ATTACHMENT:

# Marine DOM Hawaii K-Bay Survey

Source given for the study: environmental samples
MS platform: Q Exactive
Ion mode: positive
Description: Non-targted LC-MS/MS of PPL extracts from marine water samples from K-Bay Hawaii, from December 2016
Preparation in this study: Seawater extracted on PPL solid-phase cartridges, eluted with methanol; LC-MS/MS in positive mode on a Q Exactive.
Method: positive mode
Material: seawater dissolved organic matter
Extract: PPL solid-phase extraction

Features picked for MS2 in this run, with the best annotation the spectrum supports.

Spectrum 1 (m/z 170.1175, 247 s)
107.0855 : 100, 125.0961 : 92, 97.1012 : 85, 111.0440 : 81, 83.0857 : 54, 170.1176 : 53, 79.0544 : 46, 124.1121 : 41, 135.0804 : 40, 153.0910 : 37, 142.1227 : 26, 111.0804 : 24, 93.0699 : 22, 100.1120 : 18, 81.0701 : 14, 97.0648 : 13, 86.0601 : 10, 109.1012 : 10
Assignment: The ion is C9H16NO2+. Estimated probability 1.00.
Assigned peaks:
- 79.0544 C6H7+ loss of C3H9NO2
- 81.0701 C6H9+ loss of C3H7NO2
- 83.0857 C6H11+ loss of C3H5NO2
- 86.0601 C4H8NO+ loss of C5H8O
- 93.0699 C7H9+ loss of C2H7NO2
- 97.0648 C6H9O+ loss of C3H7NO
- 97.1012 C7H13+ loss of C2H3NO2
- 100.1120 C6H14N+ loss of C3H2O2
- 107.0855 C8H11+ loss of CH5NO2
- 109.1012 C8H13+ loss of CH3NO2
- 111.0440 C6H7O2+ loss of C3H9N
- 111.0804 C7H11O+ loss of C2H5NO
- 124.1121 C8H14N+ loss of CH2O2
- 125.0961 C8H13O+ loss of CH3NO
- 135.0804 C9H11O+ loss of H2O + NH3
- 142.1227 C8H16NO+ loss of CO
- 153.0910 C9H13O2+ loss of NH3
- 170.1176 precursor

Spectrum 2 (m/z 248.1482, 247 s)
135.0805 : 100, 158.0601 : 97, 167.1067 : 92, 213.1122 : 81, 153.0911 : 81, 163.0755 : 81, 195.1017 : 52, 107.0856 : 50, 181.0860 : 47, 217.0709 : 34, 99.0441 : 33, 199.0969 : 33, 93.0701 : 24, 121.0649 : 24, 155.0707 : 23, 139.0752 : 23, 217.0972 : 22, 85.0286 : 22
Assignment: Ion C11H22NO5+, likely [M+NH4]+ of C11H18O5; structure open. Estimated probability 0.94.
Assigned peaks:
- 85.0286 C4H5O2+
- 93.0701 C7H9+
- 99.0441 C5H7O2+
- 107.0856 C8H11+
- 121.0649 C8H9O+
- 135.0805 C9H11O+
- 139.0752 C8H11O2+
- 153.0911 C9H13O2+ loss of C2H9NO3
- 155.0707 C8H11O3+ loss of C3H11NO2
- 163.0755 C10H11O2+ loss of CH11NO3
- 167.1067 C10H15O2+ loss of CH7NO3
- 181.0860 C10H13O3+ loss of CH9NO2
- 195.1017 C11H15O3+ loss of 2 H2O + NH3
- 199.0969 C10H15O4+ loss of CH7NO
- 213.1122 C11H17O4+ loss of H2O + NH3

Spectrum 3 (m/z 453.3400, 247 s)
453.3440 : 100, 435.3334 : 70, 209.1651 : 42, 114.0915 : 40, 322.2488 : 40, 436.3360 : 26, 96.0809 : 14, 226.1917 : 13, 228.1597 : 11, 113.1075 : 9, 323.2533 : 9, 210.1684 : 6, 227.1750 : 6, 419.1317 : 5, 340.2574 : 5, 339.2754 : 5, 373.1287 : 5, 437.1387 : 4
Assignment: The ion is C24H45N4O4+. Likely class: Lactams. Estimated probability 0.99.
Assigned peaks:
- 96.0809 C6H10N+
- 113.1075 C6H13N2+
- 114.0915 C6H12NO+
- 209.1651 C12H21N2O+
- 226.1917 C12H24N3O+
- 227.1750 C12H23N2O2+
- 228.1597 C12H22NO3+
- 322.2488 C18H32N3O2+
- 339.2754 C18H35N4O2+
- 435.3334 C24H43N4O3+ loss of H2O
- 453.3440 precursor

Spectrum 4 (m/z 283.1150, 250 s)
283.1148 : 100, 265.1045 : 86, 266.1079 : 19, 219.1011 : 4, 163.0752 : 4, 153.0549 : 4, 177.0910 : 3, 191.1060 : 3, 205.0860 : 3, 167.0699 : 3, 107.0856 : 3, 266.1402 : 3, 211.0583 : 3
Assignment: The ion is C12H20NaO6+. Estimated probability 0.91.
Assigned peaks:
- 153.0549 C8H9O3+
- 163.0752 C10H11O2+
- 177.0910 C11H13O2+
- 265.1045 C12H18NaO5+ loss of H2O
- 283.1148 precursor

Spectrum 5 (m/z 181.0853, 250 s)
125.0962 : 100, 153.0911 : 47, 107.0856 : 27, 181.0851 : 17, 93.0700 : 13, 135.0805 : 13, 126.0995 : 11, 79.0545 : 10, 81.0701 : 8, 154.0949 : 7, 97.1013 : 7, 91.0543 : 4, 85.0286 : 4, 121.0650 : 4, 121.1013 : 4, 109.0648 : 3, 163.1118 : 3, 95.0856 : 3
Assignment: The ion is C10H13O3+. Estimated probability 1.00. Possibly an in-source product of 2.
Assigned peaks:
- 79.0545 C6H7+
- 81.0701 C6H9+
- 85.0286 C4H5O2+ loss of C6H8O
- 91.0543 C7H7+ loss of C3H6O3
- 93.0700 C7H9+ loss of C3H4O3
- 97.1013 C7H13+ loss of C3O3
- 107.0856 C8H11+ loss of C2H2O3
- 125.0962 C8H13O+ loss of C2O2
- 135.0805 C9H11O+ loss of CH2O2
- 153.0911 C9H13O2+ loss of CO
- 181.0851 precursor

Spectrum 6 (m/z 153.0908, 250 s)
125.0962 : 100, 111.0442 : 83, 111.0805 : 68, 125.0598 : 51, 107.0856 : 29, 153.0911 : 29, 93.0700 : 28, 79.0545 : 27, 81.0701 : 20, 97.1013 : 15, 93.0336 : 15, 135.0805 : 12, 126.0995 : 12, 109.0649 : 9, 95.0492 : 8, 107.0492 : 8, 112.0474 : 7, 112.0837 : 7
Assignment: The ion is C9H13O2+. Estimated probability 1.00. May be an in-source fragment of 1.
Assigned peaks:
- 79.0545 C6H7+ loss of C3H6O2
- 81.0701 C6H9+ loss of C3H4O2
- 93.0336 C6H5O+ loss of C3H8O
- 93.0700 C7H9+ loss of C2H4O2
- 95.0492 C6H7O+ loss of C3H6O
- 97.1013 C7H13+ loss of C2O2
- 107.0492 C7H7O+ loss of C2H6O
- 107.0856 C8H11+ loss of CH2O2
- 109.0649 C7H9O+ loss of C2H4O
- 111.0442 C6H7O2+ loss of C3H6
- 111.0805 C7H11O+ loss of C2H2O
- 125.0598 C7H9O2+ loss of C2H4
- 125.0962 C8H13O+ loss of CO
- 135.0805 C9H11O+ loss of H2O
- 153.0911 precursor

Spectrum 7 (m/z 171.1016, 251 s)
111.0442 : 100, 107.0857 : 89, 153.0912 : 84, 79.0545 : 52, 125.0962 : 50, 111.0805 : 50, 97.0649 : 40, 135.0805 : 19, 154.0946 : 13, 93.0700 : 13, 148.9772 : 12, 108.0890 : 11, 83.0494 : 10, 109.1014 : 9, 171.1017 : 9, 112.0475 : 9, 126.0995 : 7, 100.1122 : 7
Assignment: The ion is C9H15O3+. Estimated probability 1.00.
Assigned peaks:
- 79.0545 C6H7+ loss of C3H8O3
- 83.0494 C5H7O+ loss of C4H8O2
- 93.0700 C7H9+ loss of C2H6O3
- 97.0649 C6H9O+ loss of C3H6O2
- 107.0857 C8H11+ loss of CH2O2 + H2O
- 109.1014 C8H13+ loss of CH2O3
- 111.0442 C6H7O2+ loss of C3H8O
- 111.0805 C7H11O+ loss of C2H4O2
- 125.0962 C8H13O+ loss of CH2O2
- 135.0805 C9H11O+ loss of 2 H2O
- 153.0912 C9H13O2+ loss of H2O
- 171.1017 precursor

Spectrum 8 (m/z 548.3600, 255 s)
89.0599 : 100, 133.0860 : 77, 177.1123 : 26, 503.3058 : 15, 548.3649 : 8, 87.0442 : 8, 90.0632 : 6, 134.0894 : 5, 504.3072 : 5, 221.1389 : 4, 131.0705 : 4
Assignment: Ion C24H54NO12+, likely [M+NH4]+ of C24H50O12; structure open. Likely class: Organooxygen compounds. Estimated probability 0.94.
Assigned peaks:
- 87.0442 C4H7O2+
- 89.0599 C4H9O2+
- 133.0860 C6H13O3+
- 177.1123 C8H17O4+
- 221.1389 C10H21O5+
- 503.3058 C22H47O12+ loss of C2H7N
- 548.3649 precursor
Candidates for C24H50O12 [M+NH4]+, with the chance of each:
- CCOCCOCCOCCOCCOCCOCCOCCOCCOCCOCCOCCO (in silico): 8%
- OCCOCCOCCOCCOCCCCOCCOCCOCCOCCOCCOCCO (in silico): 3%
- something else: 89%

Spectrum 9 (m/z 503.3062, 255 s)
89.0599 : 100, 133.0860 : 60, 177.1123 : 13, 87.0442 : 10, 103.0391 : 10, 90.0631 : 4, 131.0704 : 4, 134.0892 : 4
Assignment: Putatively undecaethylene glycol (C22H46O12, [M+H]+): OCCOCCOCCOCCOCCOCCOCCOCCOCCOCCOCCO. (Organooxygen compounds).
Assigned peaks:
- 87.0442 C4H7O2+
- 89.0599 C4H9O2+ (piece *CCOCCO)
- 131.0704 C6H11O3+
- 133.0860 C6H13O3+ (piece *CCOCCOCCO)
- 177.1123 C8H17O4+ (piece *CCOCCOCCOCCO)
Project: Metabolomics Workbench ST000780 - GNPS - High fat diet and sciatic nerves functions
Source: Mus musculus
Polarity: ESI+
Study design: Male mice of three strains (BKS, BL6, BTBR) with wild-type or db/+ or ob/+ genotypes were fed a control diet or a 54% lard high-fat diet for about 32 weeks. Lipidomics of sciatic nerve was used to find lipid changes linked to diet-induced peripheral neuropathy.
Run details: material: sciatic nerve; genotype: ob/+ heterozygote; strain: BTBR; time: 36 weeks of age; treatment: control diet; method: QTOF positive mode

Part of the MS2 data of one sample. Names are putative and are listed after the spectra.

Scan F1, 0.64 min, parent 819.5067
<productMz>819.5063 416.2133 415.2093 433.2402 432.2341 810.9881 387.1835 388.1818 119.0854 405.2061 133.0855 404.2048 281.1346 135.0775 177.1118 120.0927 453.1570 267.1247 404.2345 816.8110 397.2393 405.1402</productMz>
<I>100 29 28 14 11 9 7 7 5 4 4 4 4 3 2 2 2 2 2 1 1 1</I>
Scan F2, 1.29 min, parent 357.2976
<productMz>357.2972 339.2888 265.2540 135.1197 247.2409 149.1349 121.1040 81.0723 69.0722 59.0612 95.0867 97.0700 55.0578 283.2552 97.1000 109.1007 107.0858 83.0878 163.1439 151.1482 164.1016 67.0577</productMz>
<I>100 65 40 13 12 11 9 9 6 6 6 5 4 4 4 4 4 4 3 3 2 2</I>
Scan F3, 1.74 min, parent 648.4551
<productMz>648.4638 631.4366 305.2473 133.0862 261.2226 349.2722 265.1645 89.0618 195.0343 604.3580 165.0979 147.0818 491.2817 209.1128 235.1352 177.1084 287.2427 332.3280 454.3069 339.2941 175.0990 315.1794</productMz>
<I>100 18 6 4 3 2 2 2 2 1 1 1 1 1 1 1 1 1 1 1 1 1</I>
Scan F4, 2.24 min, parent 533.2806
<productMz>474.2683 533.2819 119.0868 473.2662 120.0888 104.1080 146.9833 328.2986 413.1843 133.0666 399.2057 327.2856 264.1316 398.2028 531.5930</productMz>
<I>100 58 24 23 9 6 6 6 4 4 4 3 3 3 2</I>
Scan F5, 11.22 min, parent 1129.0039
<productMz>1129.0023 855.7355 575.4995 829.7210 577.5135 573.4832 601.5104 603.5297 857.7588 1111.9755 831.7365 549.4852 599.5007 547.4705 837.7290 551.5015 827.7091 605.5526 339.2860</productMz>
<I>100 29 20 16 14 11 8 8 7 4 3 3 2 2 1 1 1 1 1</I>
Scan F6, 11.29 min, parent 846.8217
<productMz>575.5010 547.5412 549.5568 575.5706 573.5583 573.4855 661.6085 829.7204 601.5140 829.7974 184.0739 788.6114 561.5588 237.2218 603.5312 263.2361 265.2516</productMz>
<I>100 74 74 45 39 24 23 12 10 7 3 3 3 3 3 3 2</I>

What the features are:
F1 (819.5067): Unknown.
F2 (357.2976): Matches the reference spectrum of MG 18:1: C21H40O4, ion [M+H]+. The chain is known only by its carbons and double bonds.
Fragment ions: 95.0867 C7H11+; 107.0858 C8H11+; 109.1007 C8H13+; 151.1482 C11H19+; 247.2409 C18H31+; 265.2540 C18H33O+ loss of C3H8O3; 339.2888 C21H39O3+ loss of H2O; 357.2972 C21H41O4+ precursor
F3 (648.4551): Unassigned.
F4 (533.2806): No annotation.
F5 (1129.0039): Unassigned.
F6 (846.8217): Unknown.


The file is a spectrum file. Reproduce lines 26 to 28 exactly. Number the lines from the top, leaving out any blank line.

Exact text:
- 111.0804 C7H11O+ loss of C2H5NO
- 124.1121 C8H14N+ loss of CH2O2
- 125.0961 C8H13O+ loss of CH3NO